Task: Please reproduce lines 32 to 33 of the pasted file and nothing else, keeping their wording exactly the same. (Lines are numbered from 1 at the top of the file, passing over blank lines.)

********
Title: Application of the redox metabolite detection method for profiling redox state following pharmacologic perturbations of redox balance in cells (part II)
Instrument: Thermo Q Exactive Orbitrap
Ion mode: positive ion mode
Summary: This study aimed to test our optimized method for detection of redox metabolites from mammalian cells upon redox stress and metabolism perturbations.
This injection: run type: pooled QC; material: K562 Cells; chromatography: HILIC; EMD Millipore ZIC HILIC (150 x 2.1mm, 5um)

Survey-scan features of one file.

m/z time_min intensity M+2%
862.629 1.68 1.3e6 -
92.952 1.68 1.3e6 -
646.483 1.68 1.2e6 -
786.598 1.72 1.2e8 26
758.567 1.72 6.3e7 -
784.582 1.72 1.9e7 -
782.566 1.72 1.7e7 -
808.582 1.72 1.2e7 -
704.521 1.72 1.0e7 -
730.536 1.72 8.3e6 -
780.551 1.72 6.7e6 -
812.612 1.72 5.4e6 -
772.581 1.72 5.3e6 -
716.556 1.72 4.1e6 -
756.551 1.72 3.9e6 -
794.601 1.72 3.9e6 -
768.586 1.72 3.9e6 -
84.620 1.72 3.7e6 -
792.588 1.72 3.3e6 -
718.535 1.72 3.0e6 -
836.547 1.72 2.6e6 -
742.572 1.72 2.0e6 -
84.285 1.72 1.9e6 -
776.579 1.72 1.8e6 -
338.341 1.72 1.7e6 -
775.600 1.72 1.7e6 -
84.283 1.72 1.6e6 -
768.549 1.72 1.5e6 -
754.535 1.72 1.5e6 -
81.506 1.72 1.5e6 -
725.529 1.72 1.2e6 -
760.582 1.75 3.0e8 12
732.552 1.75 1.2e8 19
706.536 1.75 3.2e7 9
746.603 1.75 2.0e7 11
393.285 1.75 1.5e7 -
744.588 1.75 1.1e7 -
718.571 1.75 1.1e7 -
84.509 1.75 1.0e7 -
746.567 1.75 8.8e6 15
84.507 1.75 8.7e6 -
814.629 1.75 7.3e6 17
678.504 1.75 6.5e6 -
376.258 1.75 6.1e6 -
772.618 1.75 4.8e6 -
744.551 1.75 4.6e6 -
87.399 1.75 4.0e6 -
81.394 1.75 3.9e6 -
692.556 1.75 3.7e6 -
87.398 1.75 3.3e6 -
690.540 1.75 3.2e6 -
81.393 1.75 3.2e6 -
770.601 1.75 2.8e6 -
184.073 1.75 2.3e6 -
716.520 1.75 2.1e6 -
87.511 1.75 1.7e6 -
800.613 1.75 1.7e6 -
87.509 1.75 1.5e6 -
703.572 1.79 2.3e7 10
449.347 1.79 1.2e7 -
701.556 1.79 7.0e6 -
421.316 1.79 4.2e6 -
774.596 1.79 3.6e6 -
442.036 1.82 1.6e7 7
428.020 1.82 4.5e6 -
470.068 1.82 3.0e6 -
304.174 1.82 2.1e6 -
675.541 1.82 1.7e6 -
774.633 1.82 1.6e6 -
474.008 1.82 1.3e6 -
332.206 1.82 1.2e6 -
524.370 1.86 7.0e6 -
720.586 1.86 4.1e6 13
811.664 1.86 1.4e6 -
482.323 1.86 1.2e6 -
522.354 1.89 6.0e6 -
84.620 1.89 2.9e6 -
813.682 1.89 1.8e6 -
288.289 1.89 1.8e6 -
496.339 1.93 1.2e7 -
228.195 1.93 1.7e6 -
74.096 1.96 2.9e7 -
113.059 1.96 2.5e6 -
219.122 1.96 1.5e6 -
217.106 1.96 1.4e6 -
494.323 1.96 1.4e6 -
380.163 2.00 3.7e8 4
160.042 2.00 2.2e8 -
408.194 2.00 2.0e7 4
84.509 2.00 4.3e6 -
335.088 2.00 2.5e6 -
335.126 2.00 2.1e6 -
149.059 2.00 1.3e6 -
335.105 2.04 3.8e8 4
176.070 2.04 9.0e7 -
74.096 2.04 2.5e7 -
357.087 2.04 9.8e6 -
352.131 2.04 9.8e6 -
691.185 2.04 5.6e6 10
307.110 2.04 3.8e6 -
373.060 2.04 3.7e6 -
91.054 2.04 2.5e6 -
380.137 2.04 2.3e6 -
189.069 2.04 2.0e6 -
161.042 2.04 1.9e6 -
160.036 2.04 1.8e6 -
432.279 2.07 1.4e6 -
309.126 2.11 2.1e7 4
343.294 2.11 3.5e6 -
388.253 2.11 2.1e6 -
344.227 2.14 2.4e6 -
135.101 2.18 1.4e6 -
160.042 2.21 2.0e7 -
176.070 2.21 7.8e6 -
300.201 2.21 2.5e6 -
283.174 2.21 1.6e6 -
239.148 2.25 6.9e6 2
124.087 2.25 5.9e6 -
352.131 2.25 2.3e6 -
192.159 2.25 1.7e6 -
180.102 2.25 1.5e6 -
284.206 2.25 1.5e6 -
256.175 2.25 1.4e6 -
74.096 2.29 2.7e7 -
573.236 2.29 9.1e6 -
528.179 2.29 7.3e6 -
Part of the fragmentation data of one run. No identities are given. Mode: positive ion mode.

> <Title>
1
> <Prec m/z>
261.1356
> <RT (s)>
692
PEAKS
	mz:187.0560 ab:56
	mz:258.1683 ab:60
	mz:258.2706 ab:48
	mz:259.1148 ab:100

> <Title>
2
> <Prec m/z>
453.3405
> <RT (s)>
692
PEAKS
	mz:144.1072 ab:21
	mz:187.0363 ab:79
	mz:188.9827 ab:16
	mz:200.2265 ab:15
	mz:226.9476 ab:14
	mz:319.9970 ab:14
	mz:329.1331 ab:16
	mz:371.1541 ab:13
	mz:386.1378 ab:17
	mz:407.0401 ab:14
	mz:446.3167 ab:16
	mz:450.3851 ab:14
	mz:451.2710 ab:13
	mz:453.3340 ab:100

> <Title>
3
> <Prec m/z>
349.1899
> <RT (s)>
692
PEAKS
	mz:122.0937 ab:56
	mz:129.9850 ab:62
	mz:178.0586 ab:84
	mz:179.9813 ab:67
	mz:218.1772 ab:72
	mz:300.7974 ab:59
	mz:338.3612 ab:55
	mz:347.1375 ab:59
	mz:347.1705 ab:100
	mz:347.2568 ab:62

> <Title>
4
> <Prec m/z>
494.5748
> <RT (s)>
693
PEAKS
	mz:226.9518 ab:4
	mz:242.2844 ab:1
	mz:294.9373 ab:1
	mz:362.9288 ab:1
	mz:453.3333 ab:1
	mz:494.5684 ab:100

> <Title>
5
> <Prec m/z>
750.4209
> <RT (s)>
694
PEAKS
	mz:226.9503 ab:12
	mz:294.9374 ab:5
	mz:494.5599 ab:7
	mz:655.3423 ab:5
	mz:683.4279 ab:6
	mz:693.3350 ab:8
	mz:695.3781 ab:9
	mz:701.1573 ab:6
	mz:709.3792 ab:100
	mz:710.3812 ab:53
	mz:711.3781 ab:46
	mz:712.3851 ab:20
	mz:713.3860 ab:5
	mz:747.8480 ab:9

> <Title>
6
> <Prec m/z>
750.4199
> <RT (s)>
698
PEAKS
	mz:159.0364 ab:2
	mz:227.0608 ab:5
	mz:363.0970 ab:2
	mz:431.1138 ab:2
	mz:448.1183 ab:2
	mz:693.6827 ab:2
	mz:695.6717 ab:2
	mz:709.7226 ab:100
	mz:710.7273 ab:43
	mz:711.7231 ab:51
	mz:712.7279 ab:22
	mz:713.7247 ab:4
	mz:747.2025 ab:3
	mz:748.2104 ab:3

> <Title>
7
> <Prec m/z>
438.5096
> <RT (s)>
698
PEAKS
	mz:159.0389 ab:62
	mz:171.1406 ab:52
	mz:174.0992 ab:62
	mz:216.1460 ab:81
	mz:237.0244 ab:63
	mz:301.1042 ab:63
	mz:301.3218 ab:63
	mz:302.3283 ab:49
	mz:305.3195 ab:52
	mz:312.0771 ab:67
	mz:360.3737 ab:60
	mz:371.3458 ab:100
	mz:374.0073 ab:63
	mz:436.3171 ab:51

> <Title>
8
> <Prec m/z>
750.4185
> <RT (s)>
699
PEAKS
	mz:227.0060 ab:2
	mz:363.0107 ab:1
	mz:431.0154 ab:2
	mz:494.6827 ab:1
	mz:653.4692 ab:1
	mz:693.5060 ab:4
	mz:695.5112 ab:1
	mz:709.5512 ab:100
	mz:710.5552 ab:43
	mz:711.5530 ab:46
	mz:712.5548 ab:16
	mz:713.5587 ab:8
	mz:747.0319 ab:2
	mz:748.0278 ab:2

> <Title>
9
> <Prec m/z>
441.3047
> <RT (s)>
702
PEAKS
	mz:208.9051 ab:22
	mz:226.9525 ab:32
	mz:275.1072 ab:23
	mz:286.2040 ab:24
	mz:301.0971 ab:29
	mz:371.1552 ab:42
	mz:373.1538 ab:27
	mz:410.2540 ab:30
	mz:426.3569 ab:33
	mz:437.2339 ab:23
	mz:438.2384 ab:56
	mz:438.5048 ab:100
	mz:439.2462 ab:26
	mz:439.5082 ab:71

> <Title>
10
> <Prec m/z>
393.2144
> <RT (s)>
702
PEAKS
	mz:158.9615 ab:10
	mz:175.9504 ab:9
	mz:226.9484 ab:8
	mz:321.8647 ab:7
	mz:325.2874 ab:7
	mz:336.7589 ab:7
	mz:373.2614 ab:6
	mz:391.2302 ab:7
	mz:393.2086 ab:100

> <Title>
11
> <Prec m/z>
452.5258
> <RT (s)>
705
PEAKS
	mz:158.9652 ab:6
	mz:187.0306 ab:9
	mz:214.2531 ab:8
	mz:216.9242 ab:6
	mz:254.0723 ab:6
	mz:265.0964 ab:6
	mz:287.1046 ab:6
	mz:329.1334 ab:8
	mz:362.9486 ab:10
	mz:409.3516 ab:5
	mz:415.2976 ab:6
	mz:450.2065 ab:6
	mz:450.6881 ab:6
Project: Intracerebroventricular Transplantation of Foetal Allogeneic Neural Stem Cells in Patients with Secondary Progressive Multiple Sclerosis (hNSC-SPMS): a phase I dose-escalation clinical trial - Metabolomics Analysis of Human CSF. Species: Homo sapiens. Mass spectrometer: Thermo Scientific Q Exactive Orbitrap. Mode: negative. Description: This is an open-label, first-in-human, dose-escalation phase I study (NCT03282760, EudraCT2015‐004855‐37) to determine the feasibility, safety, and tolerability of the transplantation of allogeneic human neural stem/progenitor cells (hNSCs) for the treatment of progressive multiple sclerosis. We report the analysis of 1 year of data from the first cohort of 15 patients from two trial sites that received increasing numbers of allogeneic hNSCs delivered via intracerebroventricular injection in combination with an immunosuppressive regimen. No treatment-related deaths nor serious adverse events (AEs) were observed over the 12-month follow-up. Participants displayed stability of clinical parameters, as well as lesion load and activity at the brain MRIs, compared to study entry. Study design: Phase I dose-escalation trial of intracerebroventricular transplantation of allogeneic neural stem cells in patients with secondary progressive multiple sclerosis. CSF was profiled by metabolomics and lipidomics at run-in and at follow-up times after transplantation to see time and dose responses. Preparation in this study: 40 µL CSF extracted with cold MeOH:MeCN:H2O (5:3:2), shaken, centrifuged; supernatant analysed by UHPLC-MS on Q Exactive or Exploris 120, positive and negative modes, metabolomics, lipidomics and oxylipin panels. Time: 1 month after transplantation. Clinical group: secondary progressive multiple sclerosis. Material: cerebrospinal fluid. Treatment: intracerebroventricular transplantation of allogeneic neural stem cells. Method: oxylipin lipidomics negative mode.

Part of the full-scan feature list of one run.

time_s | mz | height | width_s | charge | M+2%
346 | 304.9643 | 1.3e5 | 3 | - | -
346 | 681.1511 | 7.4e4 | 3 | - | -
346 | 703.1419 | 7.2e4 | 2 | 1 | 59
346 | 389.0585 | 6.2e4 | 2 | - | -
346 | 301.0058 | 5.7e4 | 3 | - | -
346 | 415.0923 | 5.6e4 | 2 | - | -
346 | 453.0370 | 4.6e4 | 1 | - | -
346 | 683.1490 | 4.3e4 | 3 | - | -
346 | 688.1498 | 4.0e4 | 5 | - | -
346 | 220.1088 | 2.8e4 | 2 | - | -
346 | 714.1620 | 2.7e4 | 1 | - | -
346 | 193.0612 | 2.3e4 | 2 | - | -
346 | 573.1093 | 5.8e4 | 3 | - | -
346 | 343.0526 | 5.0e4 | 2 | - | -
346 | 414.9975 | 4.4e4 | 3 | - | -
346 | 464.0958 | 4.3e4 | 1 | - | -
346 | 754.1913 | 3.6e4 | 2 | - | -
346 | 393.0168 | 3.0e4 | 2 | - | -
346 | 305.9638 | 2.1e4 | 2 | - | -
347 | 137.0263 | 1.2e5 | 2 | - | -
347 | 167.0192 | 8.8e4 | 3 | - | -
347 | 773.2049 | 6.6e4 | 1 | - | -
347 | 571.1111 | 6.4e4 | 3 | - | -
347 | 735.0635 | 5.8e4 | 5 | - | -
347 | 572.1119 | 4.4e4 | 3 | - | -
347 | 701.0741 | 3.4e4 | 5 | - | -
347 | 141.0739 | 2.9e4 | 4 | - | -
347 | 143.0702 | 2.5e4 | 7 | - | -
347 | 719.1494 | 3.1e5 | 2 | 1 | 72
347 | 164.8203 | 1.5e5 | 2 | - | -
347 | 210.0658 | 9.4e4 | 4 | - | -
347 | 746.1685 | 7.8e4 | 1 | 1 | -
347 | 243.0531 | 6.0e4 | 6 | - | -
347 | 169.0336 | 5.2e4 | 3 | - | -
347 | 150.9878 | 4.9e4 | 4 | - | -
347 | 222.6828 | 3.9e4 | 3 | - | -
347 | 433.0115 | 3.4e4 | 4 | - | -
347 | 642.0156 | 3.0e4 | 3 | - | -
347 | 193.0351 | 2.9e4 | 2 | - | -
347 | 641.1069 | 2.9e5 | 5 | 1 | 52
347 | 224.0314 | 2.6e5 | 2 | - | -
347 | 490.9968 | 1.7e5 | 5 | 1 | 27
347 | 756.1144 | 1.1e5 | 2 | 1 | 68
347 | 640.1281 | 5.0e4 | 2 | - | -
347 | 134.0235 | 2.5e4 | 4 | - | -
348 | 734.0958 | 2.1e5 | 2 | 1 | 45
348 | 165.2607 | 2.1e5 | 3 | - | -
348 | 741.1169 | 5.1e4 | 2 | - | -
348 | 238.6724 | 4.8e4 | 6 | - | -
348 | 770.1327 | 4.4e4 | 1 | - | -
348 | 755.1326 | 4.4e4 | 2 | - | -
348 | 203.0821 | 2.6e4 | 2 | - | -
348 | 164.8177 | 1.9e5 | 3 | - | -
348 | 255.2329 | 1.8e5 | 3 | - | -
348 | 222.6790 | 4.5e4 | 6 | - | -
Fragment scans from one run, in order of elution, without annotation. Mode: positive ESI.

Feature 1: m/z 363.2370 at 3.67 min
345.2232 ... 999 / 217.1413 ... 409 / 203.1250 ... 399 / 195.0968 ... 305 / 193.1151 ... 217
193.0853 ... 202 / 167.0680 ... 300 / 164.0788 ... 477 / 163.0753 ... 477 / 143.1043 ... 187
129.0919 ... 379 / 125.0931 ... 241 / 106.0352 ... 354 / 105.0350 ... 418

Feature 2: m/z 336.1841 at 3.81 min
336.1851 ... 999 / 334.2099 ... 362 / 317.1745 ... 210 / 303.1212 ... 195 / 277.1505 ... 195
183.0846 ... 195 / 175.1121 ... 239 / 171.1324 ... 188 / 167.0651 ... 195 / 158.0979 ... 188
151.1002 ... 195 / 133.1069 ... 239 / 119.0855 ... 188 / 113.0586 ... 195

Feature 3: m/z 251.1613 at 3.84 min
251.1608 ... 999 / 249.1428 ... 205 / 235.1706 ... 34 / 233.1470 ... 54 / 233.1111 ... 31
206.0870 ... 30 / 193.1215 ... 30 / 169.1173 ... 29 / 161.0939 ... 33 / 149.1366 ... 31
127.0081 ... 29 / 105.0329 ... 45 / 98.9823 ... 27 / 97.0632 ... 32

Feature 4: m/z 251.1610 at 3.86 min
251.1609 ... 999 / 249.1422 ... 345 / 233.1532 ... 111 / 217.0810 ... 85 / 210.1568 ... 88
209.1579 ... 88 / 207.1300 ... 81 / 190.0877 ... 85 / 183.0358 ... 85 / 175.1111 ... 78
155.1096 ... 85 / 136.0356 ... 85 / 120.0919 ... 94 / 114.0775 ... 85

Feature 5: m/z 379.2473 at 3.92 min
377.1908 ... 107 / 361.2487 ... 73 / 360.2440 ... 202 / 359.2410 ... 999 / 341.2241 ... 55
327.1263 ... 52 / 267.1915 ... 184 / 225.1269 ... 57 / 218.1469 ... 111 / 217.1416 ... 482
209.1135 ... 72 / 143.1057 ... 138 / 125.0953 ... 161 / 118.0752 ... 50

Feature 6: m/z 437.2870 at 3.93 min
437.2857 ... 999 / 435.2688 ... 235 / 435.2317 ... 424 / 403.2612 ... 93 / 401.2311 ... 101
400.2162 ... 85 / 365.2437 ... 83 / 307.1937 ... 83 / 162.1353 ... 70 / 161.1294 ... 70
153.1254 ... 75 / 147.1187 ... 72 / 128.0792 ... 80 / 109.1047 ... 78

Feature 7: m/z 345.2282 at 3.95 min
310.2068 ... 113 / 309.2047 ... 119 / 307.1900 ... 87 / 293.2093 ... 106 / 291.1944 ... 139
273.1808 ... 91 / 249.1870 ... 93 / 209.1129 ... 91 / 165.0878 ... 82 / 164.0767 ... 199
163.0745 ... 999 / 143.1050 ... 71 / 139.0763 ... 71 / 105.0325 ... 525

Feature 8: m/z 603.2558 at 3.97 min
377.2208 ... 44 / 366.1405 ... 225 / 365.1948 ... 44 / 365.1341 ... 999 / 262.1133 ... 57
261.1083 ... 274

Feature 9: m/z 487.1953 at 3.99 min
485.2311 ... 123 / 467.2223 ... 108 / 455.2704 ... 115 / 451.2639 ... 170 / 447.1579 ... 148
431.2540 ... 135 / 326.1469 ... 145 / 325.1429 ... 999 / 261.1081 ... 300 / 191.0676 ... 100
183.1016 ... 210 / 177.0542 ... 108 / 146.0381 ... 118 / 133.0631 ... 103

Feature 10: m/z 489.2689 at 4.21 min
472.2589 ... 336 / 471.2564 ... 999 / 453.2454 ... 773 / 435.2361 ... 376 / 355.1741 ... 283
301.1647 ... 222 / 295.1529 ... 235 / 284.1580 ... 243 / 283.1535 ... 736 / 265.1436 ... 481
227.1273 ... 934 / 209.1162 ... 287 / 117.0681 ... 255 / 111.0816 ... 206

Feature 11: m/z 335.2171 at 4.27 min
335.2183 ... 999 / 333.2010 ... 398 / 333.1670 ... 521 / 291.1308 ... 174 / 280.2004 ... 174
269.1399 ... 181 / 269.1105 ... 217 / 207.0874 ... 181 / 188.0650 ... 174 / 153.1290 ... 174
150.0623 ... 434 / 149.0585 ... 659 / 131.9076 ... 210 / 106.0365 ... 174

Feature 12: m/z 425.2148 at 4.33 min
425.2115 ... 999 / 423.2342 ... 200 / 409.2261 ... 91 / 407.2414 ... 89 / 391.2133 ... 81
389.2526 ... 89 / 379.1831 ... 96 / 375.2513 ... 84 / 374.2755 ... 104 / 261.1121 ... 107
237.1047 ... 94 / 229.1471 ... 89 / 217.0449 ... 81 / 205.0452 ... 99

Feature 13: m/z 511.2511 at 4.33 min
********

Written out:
338.341 1.72 1.7e6 -
775.600 1.72 1.7e6 -